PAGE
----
Payroll records of John Anthony Trucking reflect three employees during 1970 as follows:
James Lennon Week ending June 12, 1970 $79.16
Week ending June 18, 1970 79.16
Week ending July 2, 1970 80.00
Week ending July 9, 1970 79.16
Herbert Belton Week ending June 12, 1970 120.00
Week ending June 18, 1970 240.00
Week ending June 26, 1970 250.00
Week ending July 2, 1970 275.00
Week ending July 9, 1970 226.00
Herman Shipman Employment full-time from
week ending June 26, 1970
to September 25, 1970
From the limited evidence it can be inferred that the foregoing drivers were in the main employed by Rutherford to operate the Mack truck for hauling on behalf of Modern during the periods involved.
It is manifest that the foregoing panorama of facts contains certain elements pointing to an independent contractor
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status and other elements pointing to an employee status. And if the issue arose in the context of the determination of vicarious liability through agency between Rutherford and Modern in a tort or contract action, the balancing of the facets of the relationship under traditional tests might lead to a conclusion that Rutherford was an independent contractor. However, as observed by Judge Conford in his dissent in Marcus v. Eastern Agricultural Ass'n, Inc., 58 N.J. Super. 584, 602 (App. Div. 1959) rev'd per curiam, 32 N.J. 460 (1960) (adopting dissenting opinion):
But they [various tests] have less relevance as guides where the inquiry determines the scope of social legislation for the benefit of workers in business and industry. Effectuation of the policy of statutes in that category requires that their use of the term "employee" not be accorded a constrictive and mechanical definition but rather one geared to comport with the specific statutory purpose.
From Marcus to Tofani v. LoBiondo Brothers Motor Express, Inc., 83 N.J. Super. 480 (App. Div. 1964), aff'd 43 N.J. 494 (1964), to Caicco v. Toto Brothers, Inc., 62 N.J. 305 (1973), there has devolved a shift in emphasis from the "right to control" test to the "relative nature of the work" test. From these cases decided by the Supreme Court it has been mandated that courts apply an extremely liberal interpretation to fact situations in order to effectuate the purpose of the Workmen's Compensation Act to protect workers for injuries arising out of their employment. See IA Larson, Workmen's Compensation Law, § 43 (1973).
No longer do the legal formalities of the relationship control. Hence the effort by Modern in this instance to divest itself of the various formal trappings of the employer-employee relationship in connection with agency, taxes, reports, etc., is of no great significance. What is more significant under modern tests for the determination of an employer-employee relationship is the fact that Rutherford spent all his time and derived all his income from the work accomplished for Modern and that the nature of the work performed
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by him was but a cog in the overall operation of Modern's business. Rutherford depended completely on Modern for his livelihood, and in this connection was in the same economic position as an employee maintained on Modern's payroll as such.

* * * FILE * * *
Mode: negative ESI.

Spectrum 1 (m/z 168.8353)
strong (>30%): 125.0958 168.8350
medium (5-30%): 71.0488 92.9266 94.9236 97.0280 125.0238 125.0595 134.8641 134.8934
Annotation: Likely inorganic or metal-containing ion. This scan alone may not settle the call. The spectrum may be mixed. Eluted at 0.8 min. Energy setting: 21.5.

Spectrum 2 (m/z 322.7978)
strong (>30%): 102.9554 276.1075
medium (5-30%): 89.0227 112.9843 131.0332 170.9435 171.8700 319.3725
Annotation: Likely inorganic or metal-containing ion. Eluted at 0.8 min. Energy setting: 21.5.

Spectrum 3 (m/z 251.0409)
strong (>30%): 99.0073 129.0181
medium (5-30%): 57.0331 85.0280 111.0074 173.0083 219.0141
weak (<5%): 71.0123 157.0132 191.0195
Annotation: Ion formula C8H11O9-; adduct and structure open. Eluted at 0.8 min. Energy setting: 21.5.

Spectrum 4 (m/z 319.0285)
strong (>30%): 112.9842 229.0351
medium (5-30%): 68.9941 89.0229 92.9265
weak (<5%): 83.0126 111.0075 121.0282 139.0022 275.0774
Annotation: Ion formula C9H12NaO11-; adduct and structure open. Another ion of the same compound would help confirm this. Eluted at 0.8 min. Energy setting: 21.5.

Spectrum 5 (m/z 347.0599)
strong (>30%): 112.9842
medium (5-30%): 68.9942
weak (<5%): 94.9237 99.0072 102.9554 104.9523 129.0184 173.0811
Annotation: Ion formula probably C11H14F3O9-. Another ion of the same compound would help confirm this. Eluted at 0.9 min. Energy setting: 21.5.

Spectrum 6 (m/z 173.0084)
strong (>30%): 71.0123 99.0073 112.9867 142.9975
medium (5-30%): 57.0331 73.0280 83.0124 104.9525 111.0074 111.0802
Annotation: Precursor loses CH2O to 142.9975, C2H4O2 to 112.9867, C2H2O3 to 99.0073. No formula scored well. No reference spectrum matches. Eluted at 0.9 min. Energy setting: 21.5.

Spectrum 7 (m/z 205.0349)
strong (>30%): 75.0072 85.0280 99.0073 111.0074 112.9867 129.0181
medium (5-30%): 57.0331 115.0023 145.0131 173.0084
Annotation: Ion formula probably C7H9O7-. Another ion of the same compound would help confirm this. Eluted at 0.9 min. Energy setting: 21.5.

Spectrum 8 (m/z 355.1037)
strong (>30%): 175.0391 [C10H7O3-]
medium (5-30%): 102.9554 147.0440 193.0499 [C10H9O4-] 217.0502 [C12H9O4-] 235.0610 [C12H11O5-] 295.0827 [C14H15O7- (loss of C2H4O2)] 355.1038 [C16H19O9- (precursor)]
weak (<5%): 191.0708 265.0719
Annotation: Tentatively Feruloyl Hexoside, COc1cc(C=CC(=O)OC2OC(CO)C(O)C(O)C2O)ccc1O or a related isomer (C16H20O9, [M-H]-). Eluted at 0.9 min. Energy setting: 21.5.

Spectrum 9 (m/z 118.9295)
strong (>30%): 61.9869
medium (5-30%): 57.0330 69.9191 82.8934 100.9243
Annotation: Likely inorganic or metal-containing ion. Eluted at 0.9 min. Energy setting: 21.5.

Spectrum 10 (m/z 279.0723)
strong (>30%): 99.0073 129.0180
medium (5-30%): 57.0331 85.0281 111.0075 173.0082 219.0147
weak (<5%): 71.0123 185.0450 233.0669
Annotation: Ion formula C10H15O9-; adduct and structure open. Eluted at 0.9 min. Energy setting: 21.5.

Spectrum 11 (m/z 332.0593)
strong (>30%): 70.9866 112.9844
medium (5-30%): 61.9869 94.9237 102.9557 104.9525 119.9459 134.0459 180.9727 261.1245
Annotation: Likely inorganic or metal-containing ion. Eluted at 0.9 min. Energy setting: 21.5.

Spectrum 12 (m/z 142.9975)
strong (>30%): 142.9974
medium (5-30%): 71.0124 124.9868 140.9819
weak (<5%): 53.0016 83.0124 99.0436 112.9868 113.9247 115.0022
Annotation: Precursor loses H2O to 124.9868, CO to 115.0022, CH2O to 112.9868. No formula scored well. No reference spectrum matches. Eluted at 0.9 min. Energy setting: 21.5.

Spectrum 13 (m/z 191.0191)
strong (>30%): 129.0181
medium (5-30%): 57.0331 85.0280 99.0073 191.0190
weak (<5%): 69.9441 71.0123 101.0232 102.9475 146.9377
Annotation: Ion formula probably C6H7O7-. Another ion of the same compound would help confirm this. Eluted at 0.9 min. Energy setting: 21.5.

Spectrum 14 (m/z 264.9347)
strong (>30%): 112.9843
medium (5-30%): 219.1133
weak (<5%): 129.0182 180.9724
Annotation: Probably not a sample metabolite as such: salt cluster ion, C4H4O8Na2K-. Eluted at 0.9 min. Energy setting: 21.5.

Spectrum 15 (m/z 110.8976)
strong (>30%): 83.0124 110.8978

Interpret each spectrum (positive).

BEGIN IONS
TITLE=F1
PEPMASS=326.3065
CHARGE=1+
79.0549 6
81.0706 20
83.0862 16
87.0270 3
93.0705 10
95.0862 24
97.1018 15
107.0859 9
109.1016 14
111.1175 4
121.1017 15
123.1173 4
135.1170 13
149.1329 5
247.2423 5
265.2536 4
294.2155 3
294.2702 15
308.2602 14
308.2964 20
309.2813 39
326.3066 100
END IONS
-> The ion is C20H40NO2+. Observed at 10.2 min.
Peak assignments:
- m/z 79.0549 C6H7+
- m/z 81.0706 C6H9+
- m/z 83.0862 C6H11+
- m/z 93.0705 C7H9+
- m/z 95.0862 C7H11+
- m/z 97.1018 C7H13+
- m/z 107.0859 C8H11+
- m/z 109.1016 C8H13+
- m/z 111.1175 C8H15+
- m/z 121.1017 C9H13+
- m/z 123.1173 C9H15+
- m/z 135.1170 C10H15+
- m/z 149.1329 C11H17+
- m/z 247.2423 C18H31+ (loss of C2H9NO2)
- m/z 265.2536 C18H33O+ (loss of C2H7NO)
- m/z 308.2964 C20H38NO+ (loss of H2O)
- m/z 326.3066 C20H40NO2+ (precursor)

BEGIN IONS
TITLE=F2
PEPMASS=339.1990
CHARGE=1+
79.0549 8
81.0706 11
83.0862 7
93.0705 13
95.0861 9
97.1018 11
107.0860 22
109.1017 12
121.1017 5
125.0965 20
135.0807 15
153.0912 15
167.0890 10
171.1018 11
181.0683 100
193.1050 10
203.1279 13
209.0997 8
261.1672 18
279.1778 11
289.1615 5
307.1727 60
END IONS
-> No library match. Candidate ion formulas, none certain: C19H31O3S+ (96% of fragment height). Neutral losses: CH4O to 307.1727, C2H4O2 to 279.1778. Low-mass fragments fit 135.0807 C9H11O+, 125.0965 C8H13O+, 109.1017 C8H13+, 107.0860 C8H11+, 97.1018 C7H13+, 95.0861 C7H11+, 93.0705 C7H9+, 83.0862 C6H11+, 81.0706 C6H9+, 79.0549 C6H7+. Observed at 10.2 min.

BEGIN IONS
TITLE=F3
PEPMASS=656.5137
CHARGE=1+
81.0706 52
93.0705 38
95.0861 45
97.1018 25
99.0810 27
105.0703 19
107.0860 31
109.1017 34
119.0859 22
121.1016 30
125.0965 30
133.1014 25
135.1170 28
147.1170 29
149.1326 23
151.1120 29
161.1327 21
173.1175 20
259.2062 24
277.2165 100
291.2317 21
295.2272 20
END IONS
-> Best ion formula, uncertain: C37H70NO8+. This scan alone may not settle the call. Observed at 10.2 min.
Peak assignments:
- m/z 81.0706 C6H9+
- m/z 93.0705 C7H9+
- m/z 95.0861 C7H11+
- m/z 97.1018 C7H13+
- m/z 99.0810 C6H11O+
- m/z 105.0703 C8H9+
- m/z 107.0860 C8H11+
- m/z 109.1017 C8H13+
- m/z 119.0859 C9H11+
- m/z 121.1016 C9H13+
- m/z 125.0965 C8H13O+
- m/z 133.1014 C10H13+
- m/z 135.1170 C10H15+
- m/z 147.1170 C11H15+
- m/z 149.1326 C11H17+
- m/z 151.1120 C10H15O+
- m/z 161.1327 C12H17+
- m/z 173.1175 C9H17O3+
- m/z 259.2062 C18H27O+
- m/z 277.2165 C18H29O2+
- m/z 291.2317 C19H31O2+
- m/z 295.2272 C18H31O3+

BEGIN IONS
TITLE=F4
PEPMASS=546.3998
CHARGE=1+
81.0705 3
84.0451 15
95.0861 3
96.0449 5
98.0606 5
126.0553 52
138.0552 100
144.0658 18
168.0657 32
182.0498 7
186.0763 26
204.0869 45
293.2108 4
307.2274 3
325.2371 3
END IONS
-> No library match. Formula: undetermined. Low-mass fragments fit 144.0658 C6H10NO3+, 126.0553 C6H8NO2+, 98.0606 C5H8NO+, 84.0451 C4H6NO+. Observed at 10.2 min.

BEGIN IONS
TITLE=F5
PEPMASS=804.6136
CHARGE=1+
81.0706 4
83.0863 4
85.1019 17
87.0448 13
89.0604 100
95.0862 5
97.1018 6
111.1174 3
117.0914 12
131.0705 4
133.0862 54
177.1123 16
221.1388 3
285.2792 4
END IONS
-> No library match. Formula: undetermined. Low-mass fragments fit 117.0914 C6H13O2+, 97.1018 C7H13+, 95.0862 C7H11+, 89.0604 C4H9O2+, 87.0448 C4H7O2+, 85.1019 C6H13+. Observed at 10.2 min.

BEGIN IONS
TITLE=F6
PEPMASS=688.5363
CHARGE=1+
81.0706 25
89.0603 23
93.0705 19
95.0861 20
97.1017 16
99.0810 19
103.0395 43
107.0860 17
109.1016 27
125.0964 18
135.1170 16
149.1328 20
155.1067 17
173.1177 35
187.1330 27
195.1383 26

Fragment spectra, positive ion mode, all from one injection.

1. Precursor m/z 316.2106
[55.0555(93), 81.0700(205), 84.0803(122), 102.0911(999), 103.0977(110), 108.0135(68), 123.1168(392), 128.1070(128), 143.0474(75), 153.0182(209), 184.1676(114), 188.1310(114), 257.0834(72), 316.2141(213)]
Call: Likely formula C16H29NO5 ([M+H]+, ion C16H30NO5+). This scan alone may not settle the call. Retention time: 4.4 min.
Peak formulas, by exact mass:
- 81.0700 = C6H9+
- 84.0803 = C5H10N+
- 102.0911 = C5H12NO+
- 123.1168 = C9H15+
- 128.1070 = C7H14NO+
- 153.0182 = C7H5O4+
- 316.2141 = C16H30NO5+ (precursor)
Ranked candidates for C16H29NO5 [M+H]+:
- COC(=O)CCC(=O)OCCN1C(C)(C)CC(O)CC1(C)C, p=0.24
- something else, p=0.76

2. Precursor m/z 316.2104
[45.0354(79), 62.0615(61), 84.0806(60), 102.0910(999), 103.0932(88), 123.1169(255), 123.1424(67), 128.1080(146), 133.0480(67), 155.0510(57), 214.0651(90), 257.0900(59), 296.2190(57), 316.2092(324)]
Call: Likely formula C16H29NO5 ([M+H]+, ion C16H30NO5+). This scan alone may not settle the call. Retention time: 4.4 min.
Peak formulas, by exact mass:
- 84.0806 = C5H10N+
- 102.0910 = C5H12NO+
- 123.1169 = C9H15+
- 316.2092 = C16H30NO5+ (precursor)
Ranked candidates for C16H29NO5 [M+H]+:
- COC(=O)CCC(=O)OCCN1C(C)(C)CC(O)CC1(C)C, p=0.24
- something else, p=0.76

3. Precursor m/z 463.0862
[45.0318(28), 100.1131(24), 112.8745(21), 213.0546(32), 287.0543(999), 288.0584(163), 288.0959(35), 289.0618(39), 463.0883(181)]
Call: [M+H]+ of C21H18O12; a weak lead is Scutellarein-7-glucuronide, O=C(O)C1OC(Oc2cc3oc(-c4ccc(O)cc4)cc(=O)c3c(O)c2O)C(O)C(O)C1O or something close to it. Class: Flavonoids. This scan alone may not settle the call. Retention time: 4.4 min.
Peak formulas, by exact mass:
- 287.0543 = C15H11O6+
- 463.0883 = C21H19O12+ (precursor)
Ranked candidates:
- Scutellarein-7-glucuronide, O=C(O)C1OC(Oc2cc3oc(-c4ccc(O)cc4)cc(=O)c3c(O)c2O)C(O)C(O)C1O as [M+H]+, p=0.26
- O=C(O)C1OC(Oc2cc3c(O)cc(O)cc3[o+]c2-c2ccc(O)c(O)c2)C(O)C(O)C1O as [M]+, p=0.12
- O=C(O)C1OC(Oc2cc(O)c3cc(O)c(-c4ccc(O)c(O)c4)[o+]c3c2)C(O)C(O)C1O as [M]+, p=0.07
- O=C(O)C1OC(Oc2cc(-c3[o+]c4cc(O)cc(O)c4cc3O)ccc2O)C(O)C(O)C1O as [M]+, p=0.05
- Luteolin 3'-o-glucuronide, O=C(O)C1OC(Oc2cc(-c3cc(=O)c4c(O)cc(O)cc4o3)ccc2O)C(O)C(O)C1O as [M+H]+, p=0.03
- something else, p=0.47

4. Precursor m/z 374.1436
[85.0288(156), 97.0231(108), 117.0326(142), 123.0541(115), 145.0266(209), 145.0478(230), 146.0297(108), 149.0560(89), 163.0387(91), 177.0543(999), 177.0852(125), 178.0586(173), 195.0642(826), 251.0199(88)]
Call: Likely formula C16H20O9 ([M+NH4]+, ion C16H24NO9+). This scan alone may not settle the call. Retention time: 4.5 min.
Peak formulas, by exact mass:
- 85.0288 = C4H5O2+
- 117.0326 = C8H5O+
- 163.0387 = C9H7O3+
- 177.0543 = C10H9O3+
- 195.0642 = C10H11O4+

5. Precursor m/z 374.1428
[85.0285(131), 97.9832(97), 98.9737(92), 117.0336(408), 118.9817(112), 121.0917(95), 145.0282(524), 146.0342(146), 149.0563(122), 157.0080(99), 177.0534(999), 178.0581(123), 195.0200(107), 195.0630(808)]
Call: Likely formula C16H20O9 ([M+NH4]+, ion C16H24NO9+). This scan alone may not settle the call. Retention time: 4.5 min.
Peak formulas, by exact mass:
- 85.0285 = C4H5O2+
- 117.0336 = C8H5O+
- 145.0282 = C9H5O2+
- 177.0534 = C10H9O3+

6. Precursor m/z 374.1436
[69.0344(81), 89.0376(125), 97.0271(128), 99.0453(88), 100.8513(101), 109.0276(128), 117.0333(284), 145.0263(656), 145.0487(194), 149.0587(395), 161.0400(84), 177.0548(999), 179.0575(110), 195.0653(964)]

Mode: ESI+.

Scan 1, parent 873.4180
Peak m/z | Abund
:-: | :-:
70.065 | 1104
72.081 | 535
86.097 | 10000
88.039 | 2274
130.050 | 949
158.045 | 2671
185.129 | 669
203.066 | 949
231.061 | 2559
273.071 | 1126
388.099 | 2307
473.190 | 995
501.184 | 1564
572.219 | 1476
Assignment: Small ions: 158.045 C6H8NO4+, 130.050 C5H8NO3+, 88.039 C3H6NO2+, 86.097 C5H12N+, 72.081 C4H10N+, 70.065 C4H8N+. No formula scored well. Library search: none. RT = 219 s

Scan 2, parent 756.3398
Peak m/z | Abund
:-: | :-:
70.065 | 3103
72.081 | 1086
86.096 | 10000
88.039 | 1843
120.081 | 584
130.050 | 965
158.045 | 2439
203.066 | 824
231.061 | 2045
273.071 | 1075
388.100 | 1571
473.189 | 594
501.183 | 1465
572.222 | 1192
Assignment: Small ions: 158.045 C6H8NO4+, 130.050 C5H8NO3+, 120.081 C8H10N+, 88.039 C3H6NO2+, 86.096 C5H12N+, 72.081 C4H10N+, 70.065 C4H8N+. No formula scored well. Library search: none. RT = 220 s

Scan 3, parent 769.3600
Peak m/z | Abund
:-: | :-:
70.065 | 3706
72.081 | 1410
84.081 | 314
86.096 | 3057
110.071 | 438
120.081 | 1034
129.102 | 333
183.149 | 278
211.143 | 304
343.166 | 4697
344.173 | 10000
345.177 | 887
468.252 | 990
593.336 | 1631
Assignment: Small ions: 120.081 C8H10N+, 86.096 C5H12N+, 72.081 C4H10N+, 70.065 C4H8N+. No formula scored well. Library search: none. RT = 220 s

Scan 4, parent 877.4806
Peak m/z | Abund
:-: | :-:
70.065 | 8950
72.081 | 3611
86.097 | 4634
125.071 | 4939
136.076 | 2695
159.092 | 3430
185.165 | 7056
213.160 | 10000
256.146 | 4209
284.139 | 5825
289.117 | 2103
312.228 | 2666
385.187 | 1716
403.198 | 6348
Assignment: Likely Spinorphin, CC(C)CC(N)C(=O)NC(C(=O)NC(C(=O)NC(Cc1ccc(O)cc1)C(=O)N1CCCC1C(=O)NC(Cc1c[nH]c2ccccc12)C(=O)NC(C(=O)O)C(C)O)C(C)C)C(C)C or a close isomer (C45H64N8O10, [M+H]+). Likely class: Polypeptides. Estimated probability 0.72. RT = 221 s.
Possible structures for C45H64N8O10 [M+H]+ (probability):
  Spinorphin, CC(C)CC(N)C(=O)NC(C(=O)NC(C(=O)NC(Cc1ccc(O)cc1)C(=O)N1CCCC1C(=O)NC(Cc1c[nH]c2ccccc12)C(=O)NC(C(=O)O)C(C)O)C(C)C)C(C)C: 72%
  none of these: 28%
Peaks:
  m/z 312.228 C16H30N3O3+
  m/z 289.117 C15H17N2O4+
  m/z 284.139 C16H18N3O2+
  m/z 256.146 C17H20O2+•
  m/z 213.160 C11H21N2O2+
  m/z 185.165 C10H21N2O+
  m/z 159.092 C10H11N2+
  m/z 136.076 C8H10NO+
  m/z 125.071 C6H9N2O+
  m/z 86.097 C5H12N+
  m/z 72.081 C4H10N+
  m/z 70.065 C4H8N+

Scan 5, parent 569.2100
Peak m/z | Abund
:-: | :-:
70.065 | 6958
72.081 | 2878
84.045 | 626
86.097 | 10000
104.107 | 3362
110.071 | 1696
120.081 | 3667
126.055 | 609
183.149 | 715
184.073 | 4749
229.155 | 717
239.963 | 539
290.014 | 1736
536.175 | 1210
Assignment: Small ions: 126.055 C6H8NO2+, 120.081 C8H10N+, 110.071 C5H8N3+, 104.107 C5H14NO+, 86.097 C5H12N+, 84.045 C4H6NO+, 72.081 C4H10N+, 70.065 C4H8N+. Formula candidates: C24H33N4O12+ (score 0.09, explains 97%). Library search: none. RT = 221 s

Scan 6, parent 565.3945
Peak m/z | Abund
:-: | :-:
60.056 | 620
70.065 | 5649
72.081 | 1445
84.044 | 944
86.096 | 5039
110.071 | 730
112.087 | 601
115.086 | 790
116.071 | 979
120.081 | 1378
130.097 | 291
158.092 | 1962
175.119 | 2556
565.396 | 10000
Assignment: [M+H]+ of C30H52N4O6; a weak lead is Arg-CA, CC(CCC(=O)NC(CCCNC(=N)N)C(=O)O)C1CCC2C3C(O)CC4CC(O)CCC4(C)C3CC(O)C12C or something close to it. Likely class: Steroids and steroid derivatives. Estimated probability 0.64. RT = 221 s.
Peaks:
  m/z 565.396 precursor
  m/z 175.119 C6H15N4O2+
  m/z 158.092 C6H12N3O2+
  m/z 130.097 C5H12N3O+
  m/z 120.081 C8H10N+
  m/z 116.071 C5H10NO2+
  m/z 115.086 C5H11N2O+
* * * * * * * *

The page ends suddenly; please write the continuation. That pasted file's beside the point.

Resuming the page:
In addition, Rutherford had to report daily at a certain time to Modern's place of business and was directed by the foreman as to the location where he was to make his pickups. He had no discretion in that regard.
Thus, if we apply a combination of the "relative nature of the work" and the "right to control" tests, the factual picture spells out the existence of an employee-employer relationship for workmen's compensation purposes. In fact, the operative evidential presentation so closely resembles the factual pattern in the cited cases decided by the Supreme Court that this court is precedent-bound to conclude that Rutherford is to be considered as an employee of Modern within the ambit of the benefits of the Workmen's Compensation Act.
In view of this finding, the court turns to the further contention of the plaintiff to the effect that the liberal interpretation pointing to the existence of an employment relationship is limited to cases where the alleged employee is a petitioner in the Workmen's Compensation Division seeking the benefits of the Workmen's Compensation Act. It is urged that where the employee or his representative seeks to invoke greater financial benefits from a common law negligence recovery, the motivation for the liberal approach no longer exists and that the court should apply the traditional tests applicable in other common law litigation. It is further suggested that Modern and its insurance carrier should be estopped from denying the existence of an independent contractor relationship because of the acts of Modern in seeking to create the superficial badges of such a relationship by its legalistic creativity in May 1970.
Of course, it is apparent that plaintiff takes this position because there exists a meritorious negligence cause of action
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against Modern with the potential of a monetary recovery greatly in excess of that permitted by the Workmen's Compensation Act.
In effect, plaintiff seeks a different legal result because the issue arises in a different court and because in this instance it is to the financial benefit of decedent's dependents to assert that Rutherford was an independent contractor.